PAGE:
ASEAN KEY DESTINATIONS
ASEAN economic integration moving on despite challenges
THE Association of Southeast Asian Nations (ASEAN) economic integration will move on with the establishment of the ASEAN Economy Community (AEC) despite challenges staying ahead, said Munir Majid, chairman of the ASEAN Business Advisory Council.
In an interview on Saturday, Munir said he is optimistic for ASEAN’s ambitious target of achieving closer economic integration by setting up the AEC by the end of this year.
The blueprint of the AEC was first put forward by ASEAN leaders at its 13th summit in November 2007.
At Last summit held in Myanmar, ASEAN leaders agree to formally announce the establishment of the AEC by 31 December, 2015.
However, economists and experts believe that it will be a long way to go for the ASEAN to have an effective economic community like European Union.
“I am optimistic but impatient. The potential is huge that one should grasp it,” he said.
“The single market on production base formed, ASEAN, by 2030 will be the fourth largest economy in the world after EU, China, US, a huge prospects,” he said.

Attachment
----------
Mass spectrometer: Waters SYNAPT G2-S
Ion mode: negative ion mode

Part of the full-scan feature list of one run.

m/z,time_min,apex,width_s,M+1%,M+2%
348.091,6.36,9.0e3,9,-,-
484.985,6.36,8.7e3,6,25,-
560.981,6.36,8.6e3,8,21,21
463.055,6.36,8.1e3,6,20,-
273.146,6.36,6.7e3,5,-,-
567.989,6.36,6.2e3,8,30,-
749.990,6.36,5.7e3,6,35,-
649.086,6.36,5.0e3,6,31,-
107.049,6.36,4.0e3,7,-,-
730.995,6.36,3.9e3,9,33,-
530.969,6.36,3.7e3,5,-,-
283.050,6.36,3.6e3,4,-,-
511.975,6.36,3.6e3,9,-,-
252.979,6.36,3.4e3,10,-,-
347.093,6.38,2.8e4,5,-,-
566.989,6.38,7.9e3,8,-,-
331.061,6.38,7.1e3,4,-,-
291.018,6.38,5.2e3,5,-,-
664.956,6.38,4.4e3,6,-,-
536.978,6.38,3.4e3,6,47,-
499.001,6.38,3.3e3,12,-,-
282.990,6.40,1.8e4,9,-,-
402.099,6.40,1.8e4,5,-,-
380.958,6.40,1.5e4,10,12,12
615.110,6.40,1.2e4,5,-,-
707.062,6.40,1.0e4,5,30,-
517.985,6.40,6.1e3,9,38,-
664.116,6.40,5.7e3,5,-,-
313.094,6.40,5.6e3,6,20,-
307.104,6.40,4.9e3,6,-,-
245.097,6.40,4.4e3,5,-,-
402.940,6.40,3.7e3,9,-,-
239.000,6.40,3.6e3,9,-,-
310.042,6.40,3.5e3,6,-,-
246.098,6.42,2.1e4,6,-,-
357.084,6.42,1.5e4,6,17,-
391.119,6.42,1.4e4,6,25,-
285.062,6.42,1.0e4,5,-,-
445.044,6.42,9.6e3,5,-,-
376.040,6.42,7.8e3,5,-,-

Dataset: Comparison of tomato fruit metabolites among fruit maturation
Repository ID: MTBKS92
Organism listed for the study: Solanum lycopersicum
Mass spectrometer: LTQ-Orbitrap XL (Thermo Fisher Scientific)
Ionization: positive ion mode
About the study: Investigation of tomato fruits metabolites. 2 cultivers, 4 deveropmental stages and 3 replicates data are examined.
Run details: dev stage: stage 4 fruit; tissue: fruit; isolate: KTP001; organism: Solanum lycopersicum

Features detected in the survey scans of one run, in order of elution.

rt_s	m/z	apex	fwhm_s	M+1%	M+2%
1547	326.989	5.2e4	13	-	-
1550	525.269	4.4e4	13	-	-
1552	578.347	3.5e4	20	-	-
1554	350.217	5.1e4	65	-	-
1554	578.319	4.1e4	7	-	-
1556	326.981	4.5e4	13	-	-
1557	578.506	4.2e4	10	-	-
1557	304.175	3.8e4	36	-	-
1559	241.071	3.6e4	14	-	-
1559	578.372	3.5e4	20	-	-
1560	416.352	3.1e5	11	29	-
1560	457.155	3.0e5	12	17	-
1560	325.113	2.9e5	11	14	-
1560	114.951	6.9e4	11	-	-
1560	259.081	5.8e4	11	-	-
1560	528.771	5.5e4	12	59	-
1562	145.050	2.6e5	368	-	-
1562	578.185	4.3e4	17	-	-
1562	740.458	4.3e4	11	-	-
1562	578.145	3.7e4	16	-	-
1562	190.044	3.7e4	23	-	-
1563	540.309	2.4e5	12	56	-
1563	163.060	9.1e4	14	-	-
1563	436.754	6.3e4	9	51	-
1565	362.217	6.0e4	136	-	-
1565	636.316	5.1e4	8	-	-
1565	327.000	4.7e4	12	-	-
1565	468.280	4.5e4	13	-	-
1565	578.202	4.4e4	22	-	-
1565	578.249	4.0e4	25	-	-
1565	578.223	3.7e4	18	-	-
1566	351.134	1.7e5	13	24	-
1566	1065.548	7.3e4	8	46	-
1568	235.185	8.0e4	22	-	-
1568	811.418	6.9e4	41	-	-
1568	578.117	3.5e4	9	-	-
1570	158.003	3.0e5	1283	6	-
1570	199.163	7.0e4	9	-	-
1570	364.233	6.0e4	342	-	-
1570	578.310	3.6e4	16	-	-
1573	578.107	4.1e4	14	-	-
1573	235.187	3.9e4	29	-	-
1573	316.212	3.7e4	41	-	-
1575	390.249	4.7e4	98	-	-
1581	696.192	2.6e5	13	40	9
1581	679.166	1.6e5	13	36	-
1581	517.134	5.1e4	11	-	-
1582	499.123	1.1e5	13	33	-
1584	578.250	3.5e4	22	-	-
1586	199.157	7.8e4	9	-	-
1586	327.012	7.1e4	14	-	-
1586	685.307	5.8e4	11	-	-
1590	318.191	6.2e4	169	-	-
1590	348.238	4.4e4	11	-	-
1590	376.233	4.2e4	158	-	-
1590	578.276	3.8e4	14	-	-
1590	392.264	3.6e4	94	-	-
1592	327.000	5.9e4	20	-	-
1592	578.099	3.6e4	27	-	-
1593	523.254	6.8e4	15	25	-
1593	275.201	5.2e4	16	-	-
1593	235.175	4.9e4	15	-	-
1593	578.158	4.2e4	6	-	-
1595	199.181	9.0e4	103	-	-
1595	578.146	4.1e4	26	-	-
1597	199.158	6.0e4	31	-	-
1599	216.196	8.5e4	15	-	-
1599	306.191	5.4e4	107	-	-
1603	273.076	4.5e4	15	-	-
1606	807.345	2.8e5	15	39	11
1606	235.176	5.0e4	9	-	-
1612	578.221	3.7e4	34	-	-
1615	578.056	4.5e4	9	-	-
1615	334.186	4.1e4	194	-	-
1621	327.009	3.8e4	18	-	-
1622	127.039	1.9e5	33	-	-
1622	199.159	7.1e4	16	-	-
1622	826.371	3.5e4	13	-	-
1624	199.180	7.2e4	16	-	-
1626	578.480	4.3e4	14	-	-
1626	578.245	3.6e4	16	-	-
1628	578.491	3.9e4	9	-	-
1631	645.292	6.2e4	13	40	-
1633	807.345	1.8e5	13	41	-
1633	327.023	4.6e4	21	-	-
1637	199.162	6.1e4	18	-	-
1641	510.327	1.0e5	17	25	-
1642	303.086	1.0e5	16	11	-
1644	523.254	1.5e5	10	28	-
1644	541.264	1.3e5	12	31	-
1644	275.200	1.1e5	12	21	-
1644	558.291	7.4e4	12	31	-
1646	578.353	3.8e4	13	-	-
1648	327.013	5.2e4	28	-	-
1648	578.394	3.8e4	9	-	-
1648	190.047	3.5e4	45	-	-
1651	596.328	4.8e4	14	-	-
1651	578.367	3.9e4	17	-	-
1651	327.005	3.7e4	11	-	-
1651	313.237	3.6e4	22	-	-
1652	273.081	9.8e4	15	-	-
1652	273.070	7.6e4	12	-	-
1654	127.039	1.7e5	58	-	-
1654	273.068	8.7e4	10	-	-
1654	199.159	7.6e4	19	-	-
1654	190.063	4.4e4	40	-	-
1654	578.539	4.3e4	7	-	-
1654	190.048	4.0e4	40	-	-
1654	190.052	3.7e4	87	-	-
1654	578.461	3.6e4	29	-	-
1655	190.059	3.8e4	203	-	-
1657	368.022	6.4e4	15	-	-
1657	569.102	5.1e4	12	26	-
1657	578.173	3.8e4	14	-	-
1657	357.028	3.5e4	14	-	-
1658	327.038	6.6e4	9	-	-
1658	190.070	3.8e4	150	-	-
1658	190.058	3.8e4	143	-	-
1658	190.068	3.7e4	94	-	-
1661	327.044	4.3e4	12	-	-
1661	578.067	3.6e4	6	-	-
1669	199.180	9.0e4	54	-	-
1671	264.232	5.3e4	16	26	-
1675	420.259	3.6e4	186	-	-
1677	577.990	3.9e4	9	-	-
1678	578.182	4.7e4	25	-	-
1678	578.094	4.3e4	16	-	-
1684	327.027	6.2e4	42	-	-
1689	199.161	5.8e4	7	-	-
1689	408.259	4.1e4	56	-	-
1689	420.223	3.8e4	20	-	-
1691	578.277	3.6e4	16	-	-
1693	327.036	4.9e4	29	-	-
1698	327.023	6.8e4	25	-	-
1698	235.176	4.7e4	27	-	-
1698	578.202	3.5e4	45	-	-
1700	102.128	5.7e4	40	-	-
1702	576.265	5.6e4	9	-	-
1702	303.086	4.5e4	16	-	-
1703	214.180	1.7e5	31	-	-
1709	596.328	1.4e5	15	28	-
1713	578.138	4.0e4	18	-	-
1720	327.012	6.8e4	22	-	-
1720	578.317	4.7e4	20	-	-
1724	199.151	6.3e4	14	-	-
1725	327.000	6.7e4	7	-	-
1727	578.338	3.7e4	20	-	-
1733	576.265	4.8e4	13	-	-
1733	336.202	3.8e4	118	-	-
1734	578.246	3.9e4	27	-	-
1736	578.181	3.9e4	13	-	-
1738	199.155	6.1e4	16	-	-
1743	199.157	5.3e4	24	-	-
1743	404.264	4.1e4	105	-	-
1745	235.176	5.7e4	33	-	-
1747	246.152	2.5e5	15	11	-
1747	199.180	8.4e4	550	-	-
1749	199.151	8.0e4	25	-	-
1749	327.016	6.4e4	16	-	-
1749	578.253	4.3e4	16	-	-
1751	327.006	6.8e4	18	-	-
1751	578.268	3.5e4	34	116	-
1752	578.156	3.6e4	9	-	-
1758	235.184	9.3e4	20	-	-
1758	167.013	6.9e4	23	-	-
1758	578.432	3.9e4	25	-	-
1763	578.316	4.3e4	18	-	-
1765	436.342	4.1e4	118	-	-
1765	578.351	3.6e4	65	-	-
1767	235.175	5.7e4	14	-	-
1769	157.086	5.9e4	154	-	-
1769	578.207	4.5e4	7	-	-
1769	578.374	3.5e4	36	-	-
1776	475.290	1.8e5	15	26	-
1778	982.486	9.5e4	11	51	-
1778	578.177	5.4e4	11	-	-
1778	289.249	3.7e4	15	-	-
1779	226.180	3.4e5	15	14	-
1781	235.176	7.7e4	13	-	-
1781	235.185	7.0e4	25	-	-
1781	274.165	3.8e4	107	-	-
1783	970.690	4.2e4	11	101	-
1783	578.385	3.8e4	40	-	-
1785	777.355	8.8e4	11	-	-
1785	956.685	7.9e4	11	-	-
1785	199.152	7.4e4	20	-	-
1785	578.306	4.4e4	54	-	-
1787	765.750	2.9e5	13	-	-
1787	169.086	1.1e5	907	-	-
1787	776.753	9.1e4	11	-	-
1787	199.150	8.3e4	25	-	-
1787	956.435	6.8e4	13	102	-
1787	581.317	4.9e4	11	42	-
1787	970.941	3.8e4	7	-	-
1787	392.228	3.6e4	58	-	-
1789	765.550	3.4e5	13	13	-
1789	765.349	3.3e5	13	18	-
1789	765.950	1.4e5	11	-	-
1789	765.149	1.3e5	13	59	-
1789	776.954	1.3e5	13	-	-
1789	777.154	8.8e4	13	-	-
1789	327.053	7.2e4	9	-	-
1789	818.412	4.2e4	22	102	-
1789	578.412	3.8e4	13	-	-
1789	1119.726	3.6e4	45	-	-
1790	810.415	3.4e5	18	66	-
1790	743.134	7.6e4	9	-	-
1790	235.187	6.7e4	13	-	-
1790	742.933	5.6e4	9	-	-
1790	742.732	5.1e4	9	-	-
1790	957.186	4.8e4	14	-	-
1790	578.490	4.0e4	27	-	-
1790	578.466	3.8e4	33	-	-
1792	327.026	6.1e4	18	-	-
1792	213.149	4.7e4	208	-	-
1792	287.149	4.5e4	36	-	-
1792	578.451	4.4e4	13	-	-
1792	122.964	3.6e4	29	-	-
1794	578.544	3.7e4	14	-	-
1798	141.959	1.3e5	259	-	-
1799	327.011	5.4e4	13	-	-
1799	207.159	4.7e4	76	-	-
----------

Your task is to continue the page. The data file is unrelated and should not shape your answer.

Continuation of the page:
On the potentials of the ASEAN market, Munir said: “Unlike China and Japan, where the population is ageing, 50 per cent of the ASEAN population are under 30, young, growing and big, therefore, there will be a consumer boom, and a lot of potential demand for business, goods, services.”
“So every potential should be enhanced, must be made to ensure that we achieve the single market and a single production base,” he added.
However, Munir admitted that there are difficulties and challenges for ASEAN to bring about greater and closer economic integration under the AEC.
He said, “duing the last decade, tariff rates among ASEAN nations have come down, however, there are lots of non-tariff barriers, a lot of non-tariff measures are existing, these are the challenges must be removed because there are many ways could stop goods coming in, there are many ways could frustrate the free trade despite the fact that the tariff rate is zero.”
Besides, he believed that there are fears among some from the ASEAN nations about the market becoming one, especially among those from the small and medium enterprises.
“Most of the enterprises in ASEAN countries like Indonesia, Myanmar, Cambodia are very micro, so they fear they are not strong enough to face the open market,” said Munir.
“The concerns of the small and medium enterprises must be addressed,” he said, adding that small and medium enterprises are crucial to the economy of ASEAN as in some member countries, they employ over 90 per cent of the workforce.
When asked to compare the AEC with EU, Munir said, “I don’t think the AEC will come out like EU, I don’t think there will be any surrender of sovereignty among the ASEAN countries, I don’t think there will be a single currency of ASEAN.”
“It will be suicidal for ASEAN to have a single currency, because there are different economies and different fiscal policies and different economy systems,” he said.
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